Round 5: Setting: Both films are shot in location in England, but, really, would it kill these guys for once to ACTUALLY FILM THE MOVIE IN DARTMOOR? I mean, Jeez, it’s not that big an island and I’m sure they have hotels in Devon where you could stay. The Cushing version was shot in Surrey, which is close to Devon; the Brett in Yorkshire, which isn’t. Both locales were decent looking. The Cushing version wisely abandoned the rather fake neolithic stone huts and henge-like remains for a more classical ruined abbey look. Except for a few establishing shots, the Brett version abandoned the concept of ruins entirely. Also, the Brett Baskerville Hall was a gloomy old pile that, while probably accurate in appearence, added little to the story. The Cushing version was probably a set (on the inside, anyway) but it was more sprightly and at least didn’t envelope the actors in almost constant gloom. Cushing 5 ½, Brett 4 ½.

Round 6: Screenplay: Here’s the nub. The Brett version is by far the most accurate adaptation of the novel we’ve seen so far. It goes so far as to introduce the mysterious “L. L.” character (no, not Lois Lane, Lana Lang, or even Lex Luthor), the first film version we’ve seen to do so. The Cushing version wanders considerable afield, introducing a dotty old clergyman, the afore-mentioned tarantula attack, and totally changing the Stapleton’s relationship. Some of this was not convincing (Okay, I’ll give them the tarantula, but the Sir Henry/Cecile relationship was totally unbelievable. Sir Henry must have spent a long, lonely time up in those Canadian woods to immediately start chasing Cecile, who, from the get-go was quite apparently batshit crazy.). Still, they did bring everyone together for a dramatically satisfying climax (details withheld), which is what the Brett version lacked. Oh, somebody does get sucked down into the Great Grimpen Mire, but in kind of an off-handed, hey, I’m wandering in the dark sort of way, and other characters are just left hanging by an overly-abrupt ending. All in all, though, the Brett version screenplay is a tad better-considered. Brett 5 ½, Cushing 4 ½.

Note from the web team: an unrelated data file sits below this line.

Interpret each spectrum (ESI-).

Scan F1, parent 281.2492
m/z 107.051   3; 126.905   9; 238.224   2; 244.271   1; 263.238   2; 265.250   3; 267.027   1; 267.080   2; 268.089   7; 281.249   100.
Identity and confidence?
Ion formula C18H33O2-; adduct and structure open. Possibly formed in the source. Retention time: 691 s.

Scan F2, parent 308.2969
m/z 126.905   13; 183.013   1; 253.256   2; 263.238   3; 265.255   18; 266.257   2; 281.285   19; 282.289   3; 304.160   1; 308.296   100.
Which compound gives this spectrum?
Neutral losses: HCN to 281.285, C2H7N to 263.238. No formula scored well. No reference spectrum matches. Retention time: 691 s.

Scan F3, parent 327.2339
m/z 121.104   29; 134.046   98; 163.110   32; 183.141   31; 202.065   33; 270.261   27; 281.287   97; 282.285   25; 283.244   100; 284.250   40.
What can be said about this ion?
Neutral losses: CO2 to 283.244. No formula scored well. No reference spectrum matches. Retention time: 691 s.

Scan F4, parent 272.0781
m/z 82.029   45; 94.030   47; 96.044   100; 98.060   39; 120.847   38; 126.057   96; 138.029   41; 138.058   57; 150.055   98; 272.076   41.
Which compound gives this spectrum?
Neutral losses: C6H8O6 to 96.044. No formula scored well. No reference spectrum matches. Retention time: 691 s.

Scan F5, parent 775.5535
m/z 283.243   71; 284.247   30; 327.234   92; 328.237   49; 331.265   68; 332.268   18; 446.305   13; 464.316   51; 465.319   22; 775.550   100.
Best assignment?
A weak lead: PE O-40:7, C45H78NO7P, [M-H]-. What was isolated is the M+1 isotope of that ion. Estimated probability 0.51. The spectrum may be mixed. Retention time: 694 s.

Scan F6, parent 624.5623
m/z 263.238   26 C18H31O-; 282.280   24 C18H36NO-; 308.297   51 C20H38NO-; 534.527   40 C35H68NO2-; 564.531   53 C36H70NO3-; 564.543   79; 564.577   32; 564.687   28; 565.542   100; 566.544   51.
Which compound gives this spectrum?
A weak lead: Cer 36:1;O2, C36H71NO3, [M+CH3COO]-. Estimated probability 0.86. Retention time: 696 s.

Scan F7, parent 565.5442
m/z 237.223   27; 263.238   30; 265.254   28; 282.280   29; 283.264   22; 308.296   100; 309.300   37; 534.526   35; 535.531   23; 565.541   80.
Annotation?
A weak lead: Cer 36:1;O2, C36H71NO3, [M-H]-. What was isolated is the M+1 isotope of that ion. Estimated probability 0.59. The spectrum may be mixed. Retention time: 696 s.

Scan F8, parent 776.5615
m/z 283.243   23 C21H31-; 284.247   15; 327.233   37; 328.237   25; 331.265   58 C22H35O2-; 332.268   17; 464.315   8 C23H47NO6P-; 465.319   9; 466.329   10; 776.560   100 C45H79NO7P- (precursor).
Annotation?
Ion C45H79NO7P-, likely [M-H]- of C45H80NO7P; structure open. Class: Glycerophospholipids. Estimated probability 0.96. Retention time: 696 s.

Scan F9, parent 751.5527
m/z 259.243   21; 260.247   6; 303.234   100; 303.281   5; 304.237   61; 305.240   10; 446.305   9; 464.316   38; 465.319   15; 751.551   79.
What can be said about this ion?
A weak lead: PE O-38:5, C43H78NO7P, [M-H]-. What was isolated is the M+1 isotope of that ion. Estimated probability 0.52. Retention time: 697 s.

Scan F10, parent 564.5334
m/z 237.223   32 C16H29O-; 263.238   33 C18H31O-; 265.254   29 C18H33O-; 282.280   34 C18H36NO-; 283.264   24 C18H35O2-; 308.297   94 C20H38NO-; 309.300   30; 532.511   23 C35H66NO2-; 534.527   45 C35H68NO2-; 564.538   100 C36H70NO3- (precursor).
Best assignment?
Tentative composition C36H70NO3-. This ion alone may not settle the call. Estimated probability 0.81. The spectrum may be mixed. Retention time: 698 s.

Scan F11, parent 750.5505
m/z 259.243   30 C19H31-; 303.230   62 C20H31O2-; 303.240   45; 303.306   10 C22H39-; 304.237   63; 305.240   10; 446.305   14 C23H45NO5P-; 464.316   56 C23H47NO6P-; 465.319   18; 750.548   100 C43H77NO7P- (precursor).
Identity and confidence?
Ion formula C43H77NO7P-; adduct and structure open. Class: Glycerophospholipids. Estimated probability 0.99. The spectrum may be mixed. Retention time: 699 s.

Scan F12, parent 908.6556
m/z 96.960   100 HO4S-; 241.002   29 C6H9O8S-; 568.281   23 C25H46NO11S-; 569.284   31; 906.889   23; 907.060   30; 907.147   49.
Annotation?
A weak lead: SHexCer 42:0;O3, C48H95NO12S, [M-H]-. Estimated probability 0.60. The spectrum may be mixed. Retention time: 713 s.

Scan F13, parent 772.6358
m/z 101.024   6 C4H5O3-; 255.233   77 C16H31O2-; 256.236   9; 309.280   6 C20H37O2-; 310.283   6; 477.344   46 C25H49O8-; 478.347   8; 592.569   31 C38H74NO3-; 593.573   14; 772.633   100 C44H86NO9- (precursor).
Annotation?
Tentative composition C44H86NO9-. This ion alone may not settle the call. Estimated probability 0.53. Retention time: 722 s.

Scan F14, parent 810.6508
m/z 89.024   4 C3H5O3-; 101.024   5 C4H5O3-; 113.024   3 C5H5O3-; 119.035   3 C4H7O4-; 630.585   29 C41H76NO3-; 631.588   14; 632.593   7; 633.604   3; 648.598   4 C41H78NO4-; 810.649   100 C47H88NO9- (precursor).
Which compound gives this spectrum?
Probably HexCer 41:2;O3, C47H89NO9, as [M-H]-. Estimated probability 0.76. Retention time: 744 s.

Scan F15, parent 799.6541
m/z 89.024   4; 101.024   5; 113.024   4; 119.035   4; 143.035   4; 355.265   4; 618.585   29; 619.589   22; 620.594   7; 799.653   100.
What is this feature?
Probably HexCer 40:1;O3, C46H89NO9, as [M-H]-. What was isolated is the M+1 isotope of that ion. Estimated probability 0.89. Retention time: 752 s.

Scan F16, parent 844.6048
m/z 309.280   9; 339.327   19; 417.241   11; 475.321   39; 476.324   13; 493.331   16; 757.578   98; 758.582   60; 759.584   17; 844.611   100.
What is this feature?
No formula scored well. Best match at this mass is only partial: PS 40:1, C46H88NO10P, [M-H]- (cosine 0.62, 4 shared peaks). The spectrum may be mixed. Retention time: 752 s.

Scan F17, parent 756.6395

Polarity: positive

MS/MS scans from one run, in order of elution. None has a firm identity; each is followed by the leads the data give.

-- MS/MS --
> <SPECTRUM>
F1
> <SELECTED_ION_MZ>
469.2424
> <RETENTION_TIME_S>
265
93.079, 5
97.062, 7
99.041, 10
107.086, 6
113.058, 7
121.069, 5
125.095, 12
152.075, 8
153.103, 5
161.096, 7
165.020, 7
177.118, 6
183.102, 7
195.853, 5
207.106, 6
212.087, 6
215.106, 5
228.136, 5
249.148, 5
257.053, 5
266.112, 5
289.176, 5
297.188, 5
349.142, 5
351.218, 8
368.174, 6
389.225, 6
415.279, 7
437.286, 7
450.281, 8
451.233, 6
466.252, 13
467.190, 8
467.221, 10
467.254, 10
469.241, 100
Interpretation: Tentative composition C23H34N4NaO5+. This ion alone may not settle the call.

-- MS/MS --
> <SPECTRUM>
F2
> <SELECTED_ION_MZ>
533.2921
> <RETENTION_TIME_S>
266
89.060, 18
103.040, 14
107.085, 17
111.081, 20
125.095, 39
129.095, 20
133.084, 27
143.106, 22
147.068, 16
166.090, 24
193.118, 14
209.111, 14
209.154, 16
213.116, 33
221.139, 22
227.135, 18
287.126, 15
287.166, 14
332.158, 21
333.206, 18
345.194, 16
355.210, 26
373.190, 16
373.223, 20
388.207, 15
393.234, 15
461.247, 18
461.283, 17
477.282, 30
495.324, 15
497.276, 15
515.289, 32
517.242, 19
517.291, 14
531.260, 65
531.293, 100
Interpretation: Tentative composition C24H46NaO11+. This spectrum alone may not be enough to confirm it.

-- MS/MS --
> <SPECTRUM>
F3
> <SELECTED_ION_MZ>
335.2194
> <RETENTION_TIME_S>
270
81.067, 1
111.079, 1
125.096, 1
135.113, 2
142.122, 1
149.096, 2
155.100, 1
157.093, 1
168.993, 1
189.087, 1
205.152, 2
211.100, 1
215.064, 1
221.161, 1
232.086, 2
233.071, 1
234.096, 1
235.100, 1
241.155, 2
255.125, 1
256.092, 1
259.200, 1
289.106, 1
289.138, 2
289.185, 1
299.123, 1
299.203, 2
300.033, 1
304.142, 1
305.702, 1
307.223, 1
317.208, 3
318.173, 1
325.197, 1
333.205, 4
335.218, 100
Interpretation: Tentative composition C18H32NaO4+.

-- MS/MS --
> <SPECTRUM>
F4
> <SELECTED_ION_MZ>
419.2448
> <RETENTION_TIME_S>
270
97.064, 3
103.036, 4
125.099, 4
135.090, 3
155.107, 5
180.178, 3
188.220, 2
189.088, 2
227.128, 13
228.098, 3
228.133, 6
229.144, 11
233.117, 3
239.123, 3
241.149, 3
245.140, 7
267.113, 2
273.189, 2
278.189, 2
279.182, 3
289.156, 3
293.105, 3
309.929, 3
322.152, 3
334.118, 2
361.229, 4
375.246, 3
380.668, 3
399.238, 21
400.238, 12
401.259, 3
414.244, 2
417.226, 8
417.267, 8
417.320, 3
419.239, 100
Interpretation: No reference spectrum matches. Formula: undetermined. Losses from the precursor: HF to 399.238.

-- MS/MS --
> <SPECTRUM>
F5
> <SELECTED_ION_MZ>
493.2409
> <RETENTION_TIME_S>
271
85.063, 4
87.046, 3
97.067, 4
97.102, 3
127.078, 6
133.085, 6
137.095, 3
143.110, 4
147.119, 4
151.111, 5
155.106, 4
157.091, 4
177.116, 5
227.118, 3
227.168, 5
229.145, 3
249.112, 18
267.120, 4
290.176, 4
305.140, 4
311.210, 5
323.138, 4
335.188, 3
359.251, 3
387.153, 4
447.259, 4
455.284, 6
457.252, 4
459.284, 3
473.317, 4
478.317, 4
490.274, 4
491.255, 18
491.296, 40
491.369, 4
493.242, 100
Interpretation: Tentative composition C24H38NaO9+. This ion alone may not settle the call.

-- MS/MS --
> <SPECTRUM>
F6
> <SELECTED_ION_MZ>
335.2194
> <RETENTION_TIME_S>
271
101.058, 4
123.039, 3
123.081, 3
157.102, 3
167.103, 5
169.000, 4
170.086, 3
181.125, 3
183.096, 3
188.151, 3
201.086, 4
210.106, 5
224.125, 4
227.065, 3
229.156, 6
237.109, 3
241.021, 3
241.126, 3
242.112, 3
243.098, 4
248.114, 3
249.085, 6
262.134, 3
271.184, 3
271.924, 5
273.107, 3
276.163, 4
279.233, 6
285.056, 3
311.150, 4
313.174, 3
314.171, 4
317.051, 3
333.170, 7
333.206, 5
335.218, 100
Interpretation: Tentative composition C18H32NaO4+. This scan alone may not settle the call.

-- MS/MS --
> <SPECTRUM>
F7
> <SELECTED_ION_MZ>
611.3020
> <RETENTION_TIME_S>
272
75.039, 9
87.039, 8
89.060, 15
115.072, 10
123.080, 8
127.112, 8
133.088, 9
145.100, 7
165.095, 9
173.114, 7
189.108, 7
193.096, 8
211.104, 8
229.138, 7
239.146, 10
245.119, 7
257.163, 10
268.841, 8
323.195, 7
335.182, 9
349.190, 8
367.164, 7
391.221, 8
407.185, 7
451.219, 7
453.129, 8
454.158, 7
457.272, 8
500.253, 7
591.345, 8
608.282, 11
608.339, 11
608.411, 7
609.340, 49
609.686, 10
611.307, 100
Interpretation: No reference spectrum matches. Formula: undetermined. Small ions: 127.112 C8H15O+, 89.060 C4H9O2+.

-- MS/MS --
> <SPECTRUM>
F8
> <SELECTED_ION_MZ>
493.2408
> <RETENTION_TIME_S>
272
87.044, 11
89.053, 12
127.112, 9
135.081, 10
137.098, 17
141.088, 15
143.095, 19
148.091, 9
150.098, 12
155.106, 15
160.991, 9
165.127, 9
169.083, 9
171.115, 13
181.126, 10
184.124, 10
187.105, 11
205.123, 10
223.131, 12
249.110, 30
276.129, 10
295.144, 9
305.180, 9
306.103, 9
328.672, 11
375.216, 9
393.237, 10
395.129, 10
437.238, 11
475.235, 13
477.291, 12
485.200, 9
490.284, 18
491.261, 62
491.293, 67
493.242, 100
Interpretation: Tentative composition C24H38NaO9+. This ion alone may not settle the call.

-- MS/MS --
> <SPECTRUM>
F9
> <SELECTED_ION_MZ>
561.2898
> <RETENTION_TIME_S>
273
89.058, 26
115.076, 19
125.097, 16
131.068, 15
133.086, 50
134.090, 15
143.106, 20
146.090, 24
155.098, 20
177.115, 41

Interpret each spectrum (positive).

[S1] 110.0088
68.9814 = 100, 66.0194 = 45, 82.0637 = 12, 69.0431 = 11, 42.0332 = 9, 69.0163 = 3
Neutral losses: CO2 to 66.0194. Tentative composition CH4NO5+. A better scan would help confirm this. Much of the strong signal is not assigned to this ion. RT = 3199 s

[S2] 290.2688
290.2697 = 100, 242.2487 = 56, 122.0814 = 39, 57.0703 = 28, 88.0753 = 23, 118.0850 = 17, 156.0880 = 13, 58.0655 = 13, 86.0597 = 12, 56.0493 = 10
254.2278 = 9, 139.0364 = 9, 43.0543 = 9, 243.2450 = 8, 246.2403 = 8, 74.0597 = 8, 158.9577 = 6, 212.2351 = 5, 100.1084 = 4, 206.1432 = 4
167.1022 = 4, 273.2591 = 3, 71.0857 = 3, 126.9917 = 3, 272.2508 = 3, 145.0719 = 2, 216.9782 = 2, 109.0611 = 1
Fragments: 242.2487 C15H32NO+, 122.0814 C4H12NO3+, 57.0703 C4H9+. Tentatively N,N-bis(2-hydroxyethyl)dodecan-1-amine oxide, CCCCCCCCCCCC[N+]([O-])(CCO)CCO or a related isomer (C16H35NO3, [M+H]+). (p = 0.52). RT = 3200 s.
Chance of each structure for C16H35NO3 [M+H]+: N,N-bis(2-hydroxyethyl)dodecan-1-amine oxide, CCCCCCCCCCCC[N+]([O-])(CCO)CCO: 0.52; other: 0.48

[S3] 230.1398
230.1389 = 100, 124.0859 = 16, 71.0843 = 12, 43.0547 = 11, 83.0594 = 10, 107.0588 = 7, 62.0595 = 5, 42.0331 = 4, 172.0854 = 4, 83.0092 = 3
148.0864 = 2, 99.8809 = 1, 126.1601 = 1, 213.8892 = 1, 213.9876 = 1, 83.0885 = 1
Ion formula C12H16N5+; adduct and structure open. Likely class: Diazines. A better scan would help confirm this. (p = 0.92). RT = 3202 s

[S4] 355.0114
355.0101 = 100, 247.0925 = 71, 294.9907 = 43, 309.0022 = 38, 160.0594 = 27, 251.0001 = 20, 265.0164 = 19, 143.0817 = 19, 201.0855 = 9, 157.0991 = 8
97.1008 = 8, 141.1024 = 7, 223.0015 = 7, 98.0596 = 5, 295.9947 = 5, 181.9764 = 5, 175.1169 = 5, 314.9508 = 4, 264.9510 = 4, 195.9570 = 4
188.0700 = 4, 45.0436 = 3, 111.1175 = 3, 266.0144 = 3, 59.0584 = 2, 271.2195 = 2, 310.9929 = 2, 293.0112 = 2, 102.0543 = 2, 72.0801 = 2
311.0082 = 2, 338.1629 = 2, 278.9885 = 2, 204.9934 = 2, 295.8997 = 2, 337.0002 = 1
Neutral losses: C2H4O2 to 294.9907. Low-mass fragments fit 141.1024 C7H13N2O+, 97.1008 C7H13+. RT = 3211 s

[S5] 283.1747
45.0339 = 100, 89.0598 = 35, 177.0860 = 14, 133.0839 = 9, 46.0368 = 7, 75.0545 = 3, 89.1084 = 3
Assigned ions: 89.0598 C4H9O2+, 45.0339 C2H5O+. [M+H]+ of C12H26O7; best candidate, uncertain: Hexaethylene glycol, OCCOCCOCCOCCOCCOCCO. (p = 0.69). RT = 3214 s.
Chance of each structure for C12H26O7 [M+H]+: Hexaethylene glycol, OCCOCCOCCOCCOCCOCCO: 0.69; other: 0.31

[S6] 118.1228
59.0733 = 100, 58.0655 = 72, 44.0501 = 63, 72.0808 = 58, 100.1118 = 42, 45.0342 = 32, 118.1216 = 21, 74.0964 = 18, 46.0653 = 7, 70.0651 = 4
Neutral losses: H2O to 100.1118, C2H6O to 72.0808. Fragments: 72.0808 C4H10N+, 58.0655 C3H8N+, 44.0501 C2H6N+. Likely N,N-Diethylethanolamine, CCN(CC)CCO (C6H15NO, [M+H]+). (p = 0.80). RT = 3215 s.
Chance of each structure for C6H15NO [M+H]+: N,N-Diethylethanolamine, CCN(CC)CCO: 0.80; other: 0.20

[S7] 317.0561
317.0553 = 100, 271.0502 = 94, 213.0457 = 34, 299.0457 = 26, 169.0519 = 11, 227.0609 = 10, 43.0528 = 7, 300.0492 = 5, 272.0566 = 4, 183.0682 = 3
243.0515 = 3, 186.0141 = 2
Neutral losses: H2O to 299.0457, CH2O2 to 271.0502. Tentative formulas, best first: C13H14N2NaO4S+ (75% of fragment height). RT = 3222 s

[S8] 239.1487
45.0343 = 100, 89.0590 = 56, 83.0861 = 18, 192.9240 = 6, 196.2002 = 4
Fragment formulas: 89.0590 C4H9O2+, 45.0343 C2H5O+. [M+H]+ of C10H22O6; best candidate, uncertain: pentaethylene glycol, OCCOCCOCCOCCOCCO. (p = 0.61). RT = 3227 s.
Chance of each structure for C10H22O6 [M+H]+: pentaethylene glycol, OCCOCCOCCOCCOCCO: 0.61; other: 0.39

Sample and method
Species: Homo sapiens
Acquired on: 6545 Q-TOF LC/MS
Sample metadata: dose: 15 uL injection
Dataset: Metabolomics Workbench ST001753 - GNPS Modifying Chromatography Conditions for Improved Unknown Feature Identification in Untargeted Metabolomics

Holmes comforting Beryl Stapleton

Round 7: The Hound: And really, would it kill these guys to also get a decent hound to play the Hound? After all, he’s the title character. The Cushing version gives us a dog in a Batman mask, the Brett a dog whose legs are painted with a rather embarrassing green phosphorescent paint. So far, I must say, the lack of a credible Hound was been a major disappointment in all versions I’ve seen. Brett 5, Cushing 5.

Both are quite credible adaptations, and it’s tough to chose between them, but choose we must. The Brett version takes it by a nose, 36 to 34.

Let’s close with another view of Marla Landi (Cecile Stapleton) the scariest thing in the Cushing version.  Scarier than the Hound.  Scarier than the tarantula.

Next Round: Max Headroom vs. Dr. Who. Expect the fur to fly on this one!